It is not expected that all students will get top marks in all of these areas, far from it. With a focus on these quite rigid competencies, prospective colleges and employers can **use the grade boundaries as benchmarks** to see how you measure up against other pupils in attendance at interviews in the key areas.

You don’t necessarily have to excel in all three to get a good job, either, but if you **dream of working in a bank or accountancy firm** then they will be looking primarily for your skillset in Maths and expecting a pretty decent grade to show that you’re up to a job working with numbers. Having said that, you must still display a certain level of academic ability in the other two areas as well if you want even **more opportunities in life**.

English, Maths, and Science are currently taught to pupils as young as 5 in the UK and Northern Ireland, with some nurseries and pre-schools even introducing numeracy and literacy to toddlers that attend classroom activities, through interaction and participation. It is at this age that the mind is like a sponge so, with any luck, you will already have a reasonable understanding and practice of **the basic skills** required of you as you head into your Maths GCSE!

Remember that, by studying Maths, you can develop a range of skills that are not only sought after by employers but that will also help you **throughout your day to day life**. For example, Maths encourages logical thinking, decision-making and problem-solving. If you want to learn how to budget with your money then maths is a vital skill!

You’ll soon see that, on any professional application form for any type of role, you will be asked to confirm your qualifications to date, with a particular focus on the three aforementioned subjects. This is so that establishments can get a feel for **your overall academic competencies**, which reflect a number of key skills in business such as effective communication, adequate numeracy, and logical thinking.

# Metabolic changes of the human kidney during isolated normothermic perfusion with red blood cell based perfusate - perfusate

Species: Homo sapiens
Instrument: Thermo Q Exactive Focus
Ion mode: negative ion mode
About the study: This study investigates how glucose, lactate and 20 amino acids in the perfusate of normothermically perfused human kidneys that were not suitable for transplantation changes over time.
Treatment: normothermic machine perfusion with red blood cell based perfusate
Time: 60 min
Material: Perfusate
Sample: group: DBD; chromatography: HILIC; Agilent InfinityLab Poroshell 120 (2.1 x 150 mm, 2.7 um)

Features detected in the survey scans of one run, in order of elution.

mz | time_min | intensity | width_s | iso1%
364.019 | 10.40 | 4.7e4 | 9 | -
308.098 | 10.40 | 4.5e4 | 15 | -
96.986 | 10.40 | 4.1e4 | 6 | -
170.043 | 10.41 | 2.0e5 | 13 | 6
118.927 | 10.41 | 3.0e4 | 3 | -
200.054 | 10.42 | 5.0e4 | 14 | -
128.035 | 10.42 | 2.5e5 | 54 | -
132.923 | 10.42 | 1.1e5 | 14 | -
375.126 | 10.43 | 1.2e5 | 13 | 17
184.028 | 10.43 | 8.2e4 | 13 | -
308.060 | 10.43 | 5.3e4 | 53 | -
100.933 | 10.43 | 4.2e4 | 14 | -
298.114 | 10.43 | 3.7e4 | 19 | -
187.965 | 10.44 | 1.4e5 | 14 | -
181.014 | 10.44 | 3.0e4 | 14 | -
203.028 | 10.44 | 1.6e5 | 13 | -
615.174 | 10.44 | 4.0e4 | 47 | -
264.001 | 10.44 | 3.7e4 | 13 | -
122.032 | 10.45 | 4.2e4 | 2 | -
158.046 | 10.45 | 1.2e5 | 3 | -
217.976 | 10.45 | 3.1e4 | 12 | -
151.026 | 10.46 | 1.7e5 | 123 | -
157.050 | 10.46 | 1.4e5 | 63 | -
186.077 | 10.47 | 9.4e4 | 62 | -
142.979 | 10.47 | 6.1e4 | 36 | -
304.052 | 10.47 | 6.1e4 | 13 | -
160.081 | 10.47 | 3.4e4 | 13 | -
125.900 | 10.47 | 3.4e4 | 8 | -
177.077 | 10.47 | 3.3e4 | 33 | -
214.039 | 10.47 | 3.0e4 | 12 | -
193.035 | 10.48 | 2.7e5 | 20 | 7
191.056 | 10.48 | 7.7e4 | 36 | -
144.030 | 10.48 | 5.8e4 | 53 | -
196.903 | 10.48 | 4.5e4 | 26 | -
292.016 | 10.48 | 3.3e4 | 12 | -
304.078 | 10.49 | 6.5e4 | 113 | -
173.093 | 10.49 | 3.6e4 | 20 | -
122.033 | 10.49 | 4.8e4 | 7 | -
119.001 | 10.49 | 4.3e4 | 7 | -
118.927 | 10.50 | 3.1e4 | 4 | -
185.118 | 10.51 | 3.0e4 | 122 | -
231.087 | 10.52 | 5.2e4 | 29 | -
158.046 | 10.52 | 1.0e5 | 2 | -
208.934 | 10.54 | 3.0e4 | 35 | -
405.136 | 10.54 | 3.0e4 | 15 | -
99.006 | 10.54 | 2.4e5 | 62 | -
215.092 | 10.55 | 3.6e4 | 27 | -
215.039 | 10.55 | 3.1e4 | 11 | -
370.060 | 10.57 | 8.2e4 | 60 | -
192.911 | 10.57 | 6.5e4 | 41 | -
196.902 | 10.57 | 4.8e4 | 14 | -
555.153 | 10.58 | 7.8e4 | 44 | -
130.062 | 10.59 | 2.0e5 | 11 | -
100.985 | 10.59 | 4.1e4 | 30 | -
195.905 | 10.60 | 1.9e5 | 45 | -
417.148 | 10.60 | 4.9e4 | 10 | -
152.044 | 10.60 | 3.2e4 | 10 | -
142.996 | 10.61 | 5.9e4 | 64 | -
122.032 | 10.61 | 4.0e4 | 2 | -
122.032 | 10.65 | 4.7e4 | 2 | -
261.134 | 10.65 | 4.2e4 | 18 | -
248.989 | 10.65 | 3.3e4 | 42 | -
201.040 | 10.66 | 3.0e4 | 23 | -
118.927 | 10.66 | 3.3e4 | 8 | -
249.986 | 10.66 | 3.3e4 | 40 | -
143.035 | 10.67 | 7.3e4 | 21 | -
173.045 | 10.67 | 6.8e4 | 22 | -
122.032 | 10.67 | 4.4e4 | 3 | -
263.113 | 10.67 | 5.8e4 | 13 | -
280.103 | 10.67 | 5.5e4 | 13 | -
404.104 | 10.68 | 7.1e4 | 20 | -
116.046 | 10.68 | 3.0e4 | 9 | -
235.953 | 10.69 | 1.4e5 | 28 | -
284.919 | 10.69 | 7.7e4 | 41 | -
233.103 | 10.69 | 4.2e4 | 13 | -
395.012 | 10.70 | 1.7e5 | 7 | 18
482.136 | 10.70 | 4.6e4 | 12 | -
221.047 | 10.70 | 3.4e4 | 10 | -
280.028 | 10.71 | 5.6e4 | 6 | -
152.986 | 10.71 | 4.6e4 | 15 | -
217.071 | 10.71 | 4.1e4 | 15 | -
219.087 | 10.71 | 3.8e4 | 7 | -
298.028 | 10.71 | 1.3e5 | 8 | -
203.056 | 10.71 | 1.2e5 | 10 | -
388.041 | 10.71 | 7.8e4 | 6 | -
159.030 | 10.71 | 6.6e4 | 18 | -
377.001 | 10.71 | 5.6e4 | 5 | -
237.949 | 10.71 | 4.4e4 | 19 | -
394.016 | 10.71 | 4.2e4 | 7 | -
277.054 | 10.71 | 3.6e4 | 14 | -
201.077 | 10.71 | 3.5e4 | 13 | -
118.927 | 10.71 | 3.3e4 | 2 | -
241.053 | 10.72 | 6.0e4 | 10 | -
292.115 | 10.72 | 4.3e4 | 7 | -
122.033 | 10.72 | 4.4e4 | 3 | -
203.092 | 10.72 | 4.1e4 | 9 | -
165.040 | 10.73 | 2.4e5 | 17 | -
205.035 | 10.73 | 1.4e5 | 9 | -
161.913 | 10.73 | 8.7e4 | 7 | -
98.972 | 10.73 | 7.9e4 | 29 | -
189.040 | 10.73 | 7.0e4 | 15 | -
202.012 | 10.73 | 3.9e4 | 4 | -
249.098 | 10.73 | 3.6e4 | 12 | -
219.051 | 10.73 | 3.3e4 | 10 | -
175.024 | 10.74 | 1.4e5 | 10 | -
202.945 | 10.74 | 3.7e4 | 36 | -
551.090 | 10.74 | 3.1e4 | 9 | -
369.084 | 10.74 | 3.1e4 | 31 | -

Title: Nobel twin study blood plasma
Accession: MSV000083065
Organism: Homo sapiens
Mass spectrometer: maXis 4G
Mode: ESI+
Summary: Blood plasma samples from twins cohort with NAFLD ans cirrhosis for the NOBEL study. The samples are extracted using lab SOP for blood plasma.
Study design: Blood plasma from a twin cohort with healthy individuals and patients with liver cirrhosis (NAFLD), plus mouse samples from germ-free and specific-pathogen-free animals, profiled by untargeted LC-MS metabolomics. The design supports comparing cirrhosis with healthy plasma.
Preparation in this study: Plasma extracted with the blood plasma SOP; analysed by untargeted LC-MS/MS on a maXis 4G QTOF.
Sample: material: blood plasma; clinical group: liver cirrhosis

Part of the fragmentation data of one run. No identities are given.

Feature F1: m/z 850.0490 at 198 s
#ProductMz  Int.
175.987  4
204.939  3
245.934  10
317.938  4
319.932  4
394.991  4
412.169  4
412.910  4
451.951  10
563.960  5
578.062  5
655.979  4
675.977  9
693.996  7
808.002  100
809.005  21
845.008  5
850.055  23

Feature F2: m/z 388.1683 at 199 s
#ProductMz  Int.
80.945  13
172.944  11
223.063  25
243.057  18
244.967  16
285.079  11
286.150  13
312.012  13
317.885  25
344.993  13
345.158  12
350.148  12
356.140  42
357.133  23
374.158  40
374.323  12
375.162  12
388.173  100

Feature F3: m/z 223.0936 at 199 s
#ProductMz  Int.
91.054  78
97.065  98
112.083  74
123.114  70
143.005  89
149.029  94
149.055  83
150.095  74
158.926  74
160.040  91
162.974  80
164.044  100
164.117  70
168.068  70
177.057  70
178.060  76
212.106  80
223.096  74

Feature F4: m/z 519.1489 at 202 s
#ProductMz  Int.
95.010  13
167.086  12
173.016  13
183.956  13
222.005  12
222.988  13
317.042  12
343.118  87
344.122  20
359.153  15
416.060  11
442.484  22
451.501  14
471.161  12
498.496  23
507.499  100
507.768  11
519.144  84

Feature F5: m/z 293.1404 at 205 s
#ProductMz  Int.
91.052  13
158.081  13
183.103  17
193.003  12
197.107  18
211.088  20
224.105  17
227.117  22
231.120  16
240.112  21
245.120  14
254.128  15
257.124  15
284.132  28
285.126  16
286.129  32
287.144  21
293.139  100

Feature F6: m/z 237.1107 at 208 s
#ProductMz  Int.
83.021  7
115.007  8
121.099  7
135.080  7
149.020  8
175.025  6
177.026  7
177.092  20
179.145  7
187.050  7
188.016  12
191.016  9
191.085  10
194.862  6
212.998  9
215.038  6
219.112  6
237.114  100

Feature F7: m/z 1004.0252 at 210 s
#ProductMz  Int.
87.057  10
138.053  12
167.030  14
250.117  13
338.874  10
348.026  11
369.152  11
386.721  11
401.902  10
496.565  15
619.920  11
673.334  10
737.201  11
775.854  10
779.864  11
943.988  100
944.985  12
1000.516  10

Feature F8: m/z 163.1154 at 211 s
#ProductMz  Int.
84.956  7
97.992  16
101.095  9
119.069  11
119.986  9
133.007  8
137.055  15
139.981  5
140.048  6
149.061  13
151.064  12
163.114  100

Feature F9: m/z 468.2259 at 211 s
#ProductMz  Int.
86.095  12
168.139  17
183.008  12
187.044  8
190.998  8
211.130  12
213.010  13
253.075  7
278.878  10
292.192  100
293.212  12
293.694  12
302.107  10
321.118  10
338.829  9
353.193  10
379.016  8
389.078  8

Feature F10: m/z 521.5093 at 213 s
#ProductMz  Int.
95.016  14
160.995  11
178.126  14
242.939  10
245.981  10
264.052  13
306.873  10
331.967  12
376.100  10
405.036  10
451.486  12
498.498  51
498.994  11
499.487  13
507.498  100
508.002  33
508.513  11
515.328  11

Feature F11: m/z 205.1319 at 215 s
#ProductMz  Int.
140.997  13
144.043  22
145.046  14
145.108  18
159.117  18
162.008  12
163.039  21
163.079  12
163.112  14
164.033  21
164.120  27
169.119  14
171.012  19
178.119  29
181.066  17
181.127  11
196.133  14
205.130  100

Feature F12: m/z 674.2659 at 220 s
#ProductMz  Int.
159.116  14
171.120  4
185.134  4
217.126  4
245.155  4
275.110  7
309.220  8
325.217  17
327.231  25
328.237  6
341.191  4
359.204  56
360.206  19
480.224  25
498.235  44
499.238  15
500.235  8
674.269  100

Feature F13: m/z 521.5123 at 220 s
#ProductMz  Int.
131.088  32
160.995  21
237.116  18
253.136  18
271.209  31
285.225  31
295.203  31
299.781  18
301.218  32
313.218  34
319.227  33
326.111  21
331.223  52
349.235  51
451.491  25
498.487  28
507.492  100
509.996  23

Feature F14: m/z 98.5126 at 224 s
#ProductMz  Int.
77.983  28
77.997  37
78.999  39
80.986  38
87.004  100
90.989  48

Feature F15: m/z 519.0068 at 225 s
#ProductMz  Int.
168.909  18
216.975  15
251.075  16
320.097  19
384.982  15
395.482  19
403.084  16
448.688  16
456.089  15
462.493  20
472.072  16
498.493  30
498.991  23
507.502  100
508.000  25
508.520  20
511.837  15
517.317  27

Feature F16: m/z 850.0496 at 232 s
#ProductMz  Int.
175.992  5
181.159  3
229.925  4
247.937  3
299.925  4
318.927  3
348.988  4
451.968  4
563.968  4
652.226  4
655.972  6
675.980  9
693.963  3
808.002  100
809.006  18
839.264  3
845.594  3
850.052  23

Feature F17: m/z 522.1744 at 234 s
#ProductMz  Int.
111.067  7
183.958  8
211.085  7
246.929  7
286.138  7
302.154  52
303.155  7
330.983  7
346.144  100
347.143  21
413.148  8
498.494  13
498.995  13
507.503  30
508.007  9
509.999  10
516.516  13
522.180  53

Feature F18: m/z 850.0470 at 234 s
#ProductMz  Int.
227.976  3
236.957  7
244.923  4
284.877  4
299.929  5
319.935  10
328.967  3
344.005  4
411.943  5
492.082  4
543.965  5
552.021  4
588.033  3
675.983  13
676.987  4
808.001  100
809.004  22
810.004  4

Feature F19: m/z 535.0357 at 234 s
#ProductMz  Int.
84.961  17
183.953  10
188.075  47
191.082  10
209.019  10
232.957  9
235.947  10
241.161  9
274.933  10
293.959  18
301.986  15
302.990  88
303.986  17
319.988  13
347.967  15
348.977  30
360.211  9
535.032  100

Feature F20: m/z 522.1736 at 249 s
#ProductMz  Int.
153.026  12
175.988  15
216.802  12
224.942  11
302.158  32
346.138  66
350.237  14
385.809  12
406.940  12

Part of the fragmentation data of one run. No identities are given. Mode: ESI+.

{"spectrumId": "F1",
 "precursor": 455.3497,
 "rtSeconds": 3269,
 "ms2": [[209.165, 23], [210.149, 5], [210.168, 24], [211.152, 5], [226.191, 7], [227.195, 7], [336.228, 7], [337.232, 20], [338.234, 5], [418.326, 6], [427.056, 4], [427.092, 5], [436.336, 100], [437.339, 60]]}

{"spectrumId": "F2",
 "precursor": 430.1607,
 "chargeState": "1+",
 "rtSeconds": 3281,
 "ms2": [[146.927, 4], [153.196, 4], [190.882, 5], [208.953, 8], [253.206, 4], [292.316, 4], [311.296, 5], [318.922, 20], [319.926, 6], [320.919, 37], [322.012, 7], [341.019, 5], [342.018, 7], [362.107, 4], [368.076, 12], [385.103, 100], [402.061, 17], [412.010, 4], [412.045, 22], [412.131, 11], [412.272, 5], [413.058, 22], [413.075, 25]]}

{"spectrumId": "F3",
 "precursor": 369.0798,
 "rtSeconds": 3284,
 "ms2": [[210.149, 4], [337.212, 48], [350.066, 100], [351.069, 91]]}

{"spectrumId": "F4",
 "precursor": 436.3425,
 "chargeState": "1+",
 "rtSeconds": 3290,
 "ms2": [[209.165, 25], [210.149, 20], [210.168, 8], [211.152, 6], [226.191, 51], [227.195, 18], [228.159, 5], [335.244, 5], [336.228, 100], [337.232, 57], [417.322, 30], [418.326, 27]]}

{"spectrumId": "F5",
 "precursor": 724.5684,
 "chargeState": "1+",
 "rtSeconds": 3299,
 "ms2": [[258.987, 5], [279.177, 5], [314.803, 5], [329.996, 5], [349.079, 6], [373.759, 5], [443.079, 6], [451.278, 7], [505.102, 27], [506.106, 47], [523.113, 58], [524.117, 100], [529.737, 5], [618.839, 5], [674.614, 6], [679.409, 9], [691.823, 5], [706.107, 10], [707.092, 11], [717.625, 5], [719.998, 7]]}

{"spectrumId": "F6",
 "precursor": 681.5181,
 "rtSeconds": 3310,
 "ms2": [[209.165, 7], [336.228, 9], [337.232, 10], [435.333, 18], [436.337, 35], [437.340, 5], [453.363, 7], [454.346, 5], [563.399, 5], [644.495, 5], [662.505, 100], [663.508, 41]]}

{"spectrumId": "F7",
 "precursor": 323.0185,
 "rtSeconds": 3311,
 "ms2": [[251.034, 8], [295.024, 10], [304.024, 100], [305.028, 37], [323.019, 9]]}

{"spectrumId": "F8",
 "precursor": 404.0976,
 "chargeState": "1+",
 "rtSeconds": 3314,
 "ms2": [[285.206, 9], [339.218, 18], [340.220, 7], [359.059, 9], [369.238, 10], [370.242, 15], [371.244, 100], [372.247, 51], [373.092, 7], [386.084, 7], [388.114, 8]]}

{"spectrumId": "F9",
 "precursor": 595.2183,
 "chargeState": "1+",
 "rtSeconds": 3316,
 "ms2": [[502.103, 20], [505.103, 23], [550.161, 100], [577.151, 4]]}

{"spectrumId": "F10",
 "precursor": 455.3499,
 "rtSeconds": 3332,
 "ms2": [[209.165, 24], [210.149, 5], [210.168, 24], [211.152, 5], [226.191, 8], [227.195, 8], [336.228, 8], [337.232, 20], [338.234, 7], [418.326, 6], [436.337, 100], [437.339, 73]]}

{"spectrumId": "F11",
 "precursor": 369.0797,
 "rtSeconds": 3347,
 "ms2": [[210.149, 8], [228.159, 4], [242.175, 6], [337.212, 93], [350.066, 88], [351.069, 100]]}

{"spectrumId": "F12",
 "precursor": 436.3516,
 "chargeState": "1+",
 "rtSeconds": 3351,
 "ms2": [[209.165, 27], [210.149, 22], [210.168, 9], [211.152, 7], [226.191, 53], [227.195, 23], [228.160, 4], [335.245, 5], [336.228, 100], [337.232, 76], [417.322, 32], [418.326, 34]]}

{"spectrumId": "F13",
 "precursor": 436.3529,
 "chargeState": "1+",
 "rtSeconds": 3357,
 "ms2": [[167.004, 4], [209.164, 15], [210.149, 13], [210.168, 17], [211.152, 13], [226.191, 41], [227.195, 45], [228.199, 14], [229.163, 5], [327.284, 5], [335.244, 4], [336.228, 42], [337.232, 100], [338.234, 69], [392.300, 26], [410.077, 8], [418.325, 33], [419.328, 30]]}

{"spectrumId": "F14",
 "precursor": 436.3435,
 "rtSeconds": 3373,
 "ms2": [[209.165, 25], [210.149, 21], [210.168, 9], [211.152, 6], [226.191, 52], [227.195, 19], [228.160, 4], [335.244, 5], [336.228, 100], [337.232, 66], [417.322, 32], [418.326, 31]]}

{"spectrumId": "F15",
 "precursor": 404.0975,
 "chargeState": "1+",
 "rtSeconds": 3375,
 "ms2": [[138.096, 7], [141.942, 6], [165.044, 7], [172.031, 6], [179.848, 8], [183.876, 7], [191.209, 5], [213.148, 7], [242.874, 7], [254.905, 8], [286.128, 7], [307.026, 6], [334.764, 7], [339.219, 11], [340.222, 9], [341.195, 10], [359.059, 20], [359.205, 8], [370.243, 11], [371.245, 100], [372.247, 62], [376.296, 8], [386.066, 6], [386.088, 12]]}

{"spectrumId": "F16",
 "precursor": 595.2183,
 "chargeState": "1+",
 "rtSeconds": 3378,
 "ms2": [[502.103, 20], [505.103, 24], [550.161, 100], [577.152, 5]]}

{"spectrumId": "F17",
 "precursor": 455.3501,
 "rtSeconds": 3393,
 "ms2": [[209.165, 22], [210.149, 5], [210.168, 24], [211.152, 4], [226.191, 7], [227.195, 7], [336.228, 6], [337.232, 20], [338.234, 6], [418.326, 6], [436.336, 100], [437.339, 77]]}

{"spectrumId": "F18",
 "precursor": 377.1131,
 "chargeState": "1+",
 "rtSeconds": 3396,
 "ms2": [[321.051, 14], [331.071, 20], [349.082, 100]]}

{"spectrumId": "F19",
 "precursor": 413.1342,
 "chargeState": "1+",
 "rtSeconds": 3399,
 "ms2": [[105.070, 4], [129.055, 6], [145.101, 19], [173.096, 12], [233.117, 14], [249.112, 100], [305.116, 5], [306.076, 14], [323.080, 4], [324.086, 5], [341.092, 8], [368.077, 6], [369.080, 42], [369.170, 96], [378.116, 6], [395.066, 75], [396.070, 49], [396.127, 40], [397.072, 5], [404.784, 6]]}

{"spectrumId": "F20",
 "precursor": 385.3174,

To add to that, Maths is a key area of study for those seeking a career in the Finance, Engineering and Information Technology industries. Just some jobs that are directly related to a Maths qualification are **Chartered Accountant, Investment Analyst, Systems Developer and Secondary School Teacher of Maths**.

Maths is a highly useful subject to have, even if your anticipated degree path isn’t directly related to the area of study. Maths lends itself to **a range of transferable skills** which could benefit you in your chosen subject, even if only to help you to apply a rational thought process or make logical well-thought-out decisions.

It is quite fascinating to think that Maths is the only language that is exactly the same for students of all nationalities, regardless of their first or second language, culture, religion or gender. Just like Pi is always going to be roughly 3.14 no matter who or where you are, the principal Maths tools and functions are **exactly the same for everyone**. In some ways, therefore, this makes Math easier than English Literature for a non-British learner, for example.